Kliff's article goes pretty in-depth into the problem, and it's jaw-droppingly awful because the Catch-22 is blatantly obvious: When you're in a lot of pain, or your hand is turning blue, or you have a high fever or whatever, you usually don't know whether it's a "real" emergency or not. Why? Because you're not a trained medical expert with lots of expensive equipment to tell you what's wrong. That's generally why people go to the emergency room in the first place. If they didn't think it was serious, they'd schedule a regular doctor's appointment.

However, as Chicago ER physician Seth Trueger noted this afternoon, Anthem's policy here isn't only horrible on a moral and ethical level, it's flat-out ILLEGAL:

terrible case and great article but doesn’t mention that @AnthemInc’s denial in this case is not just morally despicable but also *unquestionably illegal* @sarahkliff

— Seth Trueger (@MDaware) January 29, 2018

the ACA made the prudent layperson standard federal law, see

— Seth Trueger (@MDaware) January 29, 2018

the prudent layperson standard is exactly what it sounds like: the definition of a medical emergency is that a normal person with an average knowledge of medicine thinks is an emergency – the patient’s symptoms make it an emergency, not the final diagnosis

— Seth Trueger (@MDaware) January 29, 2018

so severe abdominal pain that turns out to be “just” an ovarian cyst is, by definition, an emergency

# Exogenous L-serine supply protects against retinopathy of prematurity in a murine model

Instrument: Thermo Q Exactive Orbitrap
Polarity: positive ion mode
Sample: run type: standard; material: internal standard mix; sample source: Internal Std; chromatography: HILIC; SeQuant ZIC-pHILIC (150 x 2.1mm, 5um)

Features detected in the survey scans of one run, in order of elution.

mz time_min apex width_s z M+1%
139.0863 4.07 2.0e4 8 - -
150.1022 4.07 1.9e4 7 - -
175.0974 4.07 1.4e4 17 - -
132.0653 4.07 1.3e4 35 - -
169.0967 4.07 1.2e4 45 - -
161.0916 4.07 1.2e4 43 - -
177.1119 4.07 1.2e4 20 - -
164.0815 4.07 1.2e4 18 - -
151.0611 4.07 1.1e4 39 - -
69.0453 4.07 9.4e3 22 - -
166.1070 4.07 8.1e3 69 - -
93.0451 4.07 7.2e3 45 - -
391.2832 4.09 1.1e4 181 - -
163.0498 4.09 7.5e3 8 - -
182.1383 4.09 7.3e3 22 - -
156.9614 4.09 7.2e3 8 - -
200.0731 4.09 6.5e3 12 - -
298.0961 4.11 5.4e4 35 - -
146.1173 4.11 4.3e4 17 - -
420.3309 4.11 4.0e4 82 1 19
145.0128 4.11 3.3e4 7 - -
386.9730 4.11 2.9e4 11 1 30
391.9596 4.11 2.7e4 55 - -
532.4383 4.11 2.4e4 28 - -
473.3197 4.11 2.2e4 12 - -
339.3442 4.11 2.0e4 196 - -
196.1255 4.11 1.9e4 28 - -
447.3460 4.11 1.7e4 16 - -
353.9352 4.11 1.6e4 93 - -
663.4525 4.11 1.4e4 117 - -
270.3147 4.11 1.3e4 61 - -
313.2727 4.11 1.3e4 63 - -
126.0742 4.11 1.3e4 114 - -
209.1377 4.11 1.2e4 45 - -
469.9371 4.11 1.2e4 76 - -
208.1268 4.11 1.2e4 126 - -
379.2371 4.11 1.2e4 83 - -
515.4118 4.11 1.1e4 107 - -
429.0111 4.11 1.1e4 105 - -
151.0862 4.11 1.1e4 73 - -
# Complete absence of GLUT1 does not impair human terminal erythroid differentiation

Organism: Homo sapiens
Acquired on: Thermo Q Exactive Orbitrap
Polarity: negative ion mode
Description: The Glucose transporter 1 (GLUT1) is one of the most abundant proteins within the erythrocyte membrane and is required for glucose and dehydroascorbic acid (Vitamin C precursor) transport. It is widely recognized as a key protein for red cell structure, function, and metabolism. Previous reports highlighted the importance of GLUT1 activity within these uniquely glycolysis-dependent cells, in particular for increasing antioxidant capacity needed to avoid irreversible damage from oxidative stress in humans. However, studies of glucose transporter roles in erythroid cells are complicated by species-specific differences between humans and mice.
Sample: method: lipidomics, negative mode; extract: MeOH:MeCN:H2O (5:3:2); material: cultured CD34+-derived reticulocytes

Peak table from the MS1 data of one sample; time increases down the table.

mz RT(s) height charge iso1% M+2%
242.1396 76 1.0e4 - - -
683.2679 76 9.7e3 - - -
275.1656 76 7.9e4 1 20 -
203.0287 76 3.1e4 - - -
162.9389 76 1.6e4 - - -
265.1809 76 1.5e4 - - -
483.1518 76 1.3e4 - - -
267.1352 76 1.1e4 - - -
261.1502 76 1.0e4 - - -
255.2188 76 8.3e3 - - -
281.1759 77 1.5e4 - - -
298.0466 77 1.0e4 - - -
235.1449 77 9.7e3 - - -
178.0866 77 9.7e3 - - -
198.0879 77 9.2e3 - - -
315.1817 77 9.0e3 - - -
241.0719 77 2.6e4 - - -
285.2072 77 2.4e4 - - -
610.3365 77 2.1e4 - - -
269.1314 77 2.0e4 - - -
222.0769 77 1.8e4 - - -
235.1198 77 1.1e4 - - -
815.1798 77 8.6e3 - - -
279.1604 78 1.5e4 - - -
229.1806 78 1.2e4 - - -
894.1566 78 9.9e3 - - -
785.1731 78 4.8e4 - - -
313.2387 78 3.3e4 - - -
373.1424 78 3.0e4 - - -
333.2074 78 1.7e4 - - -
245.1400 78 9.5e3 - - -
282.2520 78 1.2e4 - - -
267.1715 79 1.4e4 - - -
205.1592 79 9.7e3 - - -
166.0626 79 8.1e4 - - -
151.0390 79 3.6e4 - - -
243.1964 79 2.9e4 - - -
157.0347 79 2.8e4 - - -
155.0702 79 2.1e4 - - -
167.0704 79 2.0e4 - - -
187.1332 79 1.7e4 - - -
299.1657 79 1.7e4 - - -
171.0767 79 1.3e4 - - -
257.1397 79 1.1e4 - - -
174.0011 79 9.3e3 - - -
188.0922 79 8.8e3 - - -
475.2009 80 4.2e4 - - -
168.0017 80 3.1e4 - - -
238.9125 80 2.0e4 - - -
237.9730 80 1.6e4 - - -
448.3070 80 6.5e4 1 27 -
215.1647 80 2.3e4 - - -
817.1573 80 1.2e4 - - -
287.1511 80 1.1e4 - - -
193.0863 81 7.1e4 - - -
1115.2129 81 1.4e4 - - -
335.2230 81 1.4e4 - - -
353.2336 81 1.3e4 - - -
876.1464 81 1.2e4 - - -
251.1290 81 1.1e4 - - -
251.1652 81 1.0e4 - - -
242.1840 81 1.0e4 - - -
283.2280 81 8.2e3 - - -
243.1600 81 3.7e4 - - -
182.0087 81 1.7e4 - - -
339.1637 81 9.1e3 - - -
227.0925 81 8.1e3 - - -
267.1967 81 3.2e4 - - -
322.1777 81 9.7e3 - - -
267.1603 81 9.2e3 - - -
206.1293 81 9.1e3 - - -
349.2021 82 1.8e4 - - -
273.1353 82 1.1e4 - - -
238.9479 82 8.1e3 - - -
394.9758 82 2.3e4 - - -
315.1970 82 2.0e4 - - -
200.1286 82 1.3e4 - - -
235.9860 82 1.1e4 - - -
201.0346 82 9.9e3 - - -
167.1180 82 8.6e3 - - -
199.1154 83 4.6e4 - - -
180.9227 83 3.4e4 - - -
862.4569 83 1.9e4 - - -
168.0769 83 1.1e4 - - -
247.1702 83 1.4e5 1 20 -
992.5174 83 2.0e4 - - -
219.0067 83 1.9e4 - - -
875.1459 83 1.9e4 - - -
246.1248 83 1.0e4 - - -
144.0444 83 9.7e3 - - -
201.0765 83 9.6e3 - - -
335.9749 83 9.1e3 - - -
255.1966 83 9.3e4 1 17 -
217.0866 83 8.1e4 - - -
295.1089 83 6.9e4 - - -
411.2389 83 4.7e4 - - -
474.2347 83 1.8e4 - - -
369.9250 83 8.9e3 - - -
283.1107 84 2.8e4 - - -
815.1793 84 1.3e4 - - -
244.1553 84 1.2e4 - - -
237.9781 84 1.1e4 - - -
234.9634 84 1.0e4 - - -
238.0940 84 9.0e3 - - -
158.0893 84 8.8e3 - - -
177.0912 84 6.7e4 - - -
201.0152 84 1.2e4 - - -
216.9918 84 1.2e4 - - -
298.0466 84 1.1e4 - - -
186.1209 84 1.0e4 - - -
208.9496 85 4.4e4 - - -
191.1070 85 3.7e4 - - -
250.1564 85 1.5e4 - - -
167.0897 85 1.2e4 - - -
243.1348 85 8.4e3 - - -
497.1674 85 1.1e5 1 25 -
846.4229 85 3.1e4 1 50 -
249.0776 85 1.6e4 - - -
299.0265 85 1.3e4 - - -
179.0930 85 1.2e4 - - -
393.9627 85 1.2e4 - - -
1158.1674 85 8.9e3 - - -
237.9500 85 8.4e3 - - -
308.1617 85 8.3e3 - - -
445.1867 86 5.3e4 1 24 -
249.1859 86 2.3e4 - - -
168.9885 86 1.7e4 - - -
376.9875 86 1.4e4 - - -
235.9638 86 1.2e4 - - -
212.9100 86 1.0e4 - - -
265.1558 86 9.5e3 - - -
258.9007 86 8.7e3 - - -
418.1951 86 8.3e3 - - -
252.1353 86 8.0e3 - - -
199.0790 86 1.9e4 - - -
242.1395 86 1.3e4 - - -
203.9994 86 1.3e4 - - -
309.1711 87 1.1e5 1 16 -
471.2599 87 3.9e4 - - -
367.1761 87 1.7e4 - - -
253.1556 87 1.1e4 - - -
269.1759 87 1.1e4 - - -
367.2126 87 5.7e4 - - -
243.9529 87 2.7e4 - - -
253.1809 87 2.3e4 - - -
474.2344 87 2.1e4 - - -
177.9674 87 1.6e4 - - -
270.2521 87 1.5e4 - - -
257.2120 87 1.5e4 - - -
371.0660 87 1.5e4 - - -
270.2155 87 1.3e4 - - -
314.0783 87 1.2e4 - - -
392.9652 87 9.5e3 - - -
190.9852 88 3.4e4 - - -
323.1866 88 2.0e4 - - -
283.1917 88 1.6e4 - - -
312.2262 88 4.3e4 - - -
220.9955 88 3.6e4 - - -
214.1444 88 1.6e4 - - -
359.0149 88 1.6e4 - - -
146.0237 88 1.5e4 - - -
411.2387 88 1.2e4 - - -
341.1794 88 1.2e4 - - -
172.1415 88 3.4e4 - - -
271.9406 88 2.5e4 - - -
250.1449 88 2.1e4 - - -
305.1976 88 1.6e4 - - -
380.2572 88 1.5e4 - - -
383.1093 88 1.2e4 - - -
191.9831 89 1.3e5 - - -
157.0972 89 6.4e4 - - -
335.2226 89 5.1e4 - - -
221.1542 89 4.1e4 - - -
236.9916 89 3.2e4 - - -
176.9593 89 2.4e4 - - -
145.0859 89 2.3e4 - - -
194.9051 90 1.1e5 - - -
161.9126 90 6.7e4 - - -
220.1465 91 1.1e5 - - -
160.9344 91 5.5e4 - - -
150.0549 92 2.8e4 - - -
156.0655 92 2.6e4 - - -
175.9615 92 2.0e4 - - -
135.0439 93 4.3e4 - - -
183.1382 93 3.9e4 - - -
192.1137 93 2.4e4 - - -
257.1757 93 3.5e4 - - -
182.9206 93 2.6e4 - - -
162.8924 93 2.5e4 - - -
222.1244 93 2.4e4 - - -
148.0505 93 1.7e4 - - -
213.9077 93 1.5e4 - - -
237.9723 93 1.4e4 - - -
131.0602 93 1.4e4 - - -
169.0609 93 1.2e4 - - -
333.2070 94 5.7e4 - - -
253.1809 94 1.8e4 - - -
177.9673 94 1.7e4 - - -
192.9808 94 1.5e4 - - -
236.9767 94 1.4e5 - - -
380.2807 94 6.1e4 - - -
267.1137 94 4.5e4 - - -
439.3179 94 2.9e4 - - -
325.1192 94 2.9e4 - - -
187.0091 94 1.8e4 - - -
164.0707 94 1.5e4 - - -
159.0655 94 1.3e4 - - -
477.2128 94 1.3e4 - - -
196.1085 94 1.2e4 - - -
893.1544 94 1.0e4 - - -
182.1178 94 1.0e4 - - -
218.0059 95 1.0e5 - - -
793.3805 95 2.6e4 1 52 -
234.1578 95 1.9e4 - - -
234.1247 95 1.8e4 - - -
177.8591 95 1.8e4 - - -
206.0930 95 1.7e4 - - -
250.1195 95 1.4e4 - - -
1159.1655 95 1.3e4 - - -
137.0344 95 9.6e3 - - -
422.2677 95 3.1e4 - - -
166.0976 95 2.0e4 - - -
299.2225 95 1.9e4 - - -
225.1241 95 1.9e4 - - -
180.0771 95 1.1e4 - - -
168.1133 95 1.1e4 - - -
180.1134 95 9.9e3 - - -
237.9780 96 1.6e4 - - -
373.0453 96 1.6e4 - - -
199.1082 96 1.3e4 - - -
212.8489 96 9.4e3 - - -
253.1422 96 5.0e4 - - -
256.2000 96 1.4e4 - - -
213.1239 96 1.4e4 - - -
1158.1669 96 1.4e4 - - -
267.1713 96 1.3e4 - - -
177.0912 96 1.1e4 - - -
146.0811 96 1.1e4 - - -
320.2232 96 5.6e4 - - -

— Seth Trueger (@MDaware) January 29, 2018

this is both obvious and good: the patient can’t tell if their severe abdominal pain is something terrible and dangerous like appendicitis or something that’s painful but not dangerous

— Seth Trueger (@MDaware) January 29, 2018


*severe pain alone* is by law a medical emergency

here’s the reg if you’re interested:

— Seth Trueger (@MDaware) January 29, 2018

oh and it’s written into the legislation, too

— Seth Trueger (@MDaware) January 29, 2018

in fact most states (32+DC) had state prudent layperson standards well before the ACA made it federal

including Indiana

— Seth Trueger (@MDaware) January 29, 2018

and once again, this is very important because we shouldn’t expect people to sit at home and worry about whether their severe pain is “just a cyst” or a ruptured appendix or an ovarian cyst causing an ovarian torsion or massive internal bleeding

— Seth Trueger (@MDaware) January 29, 2018

if the patient is acting like a “prudent layperson” and thinks they are having an emergency, then it is an emergency and the insurer has to cover the ER visit.

full stop.

— Seth Trueger (@MDaware) January 29, 2018

which is really important because there is a huge overlap in symptoms between simple benign problems (ovarian cyst) and serious life threatening problems (appendicitis)

— Seth Trueger (@MDaware) January 29, 2018

@AnthemInc is breaking the law by denying claims based on final diagnoses in cases like this and it is terrible and people will get seriously hurt

— Seth Trueger (@MDaware) January 29, 2018

tons of patients end up with final diagnoses like “acute viral bronchitis” which sound simple

except when the patient is 80 and has CHF and COPD and it could easily be flu or pneumonia or a serious COPD or CHF exacerbation any or all of which could kill them

— Seth Trueger (@MDaware) January 29, 2018

here is a bunch more resources on how worthless and dangerous it is to try to decrease “unnecessary” ER visits

— Seth Trueger (@MDaware) January 29, 2018

If you were looking for another "quiet" reason to be thankful for the Affordable Care Act, here it is.

Not every insurance carrier is scum, but lord knows Anthem is doing their best here to promote that image.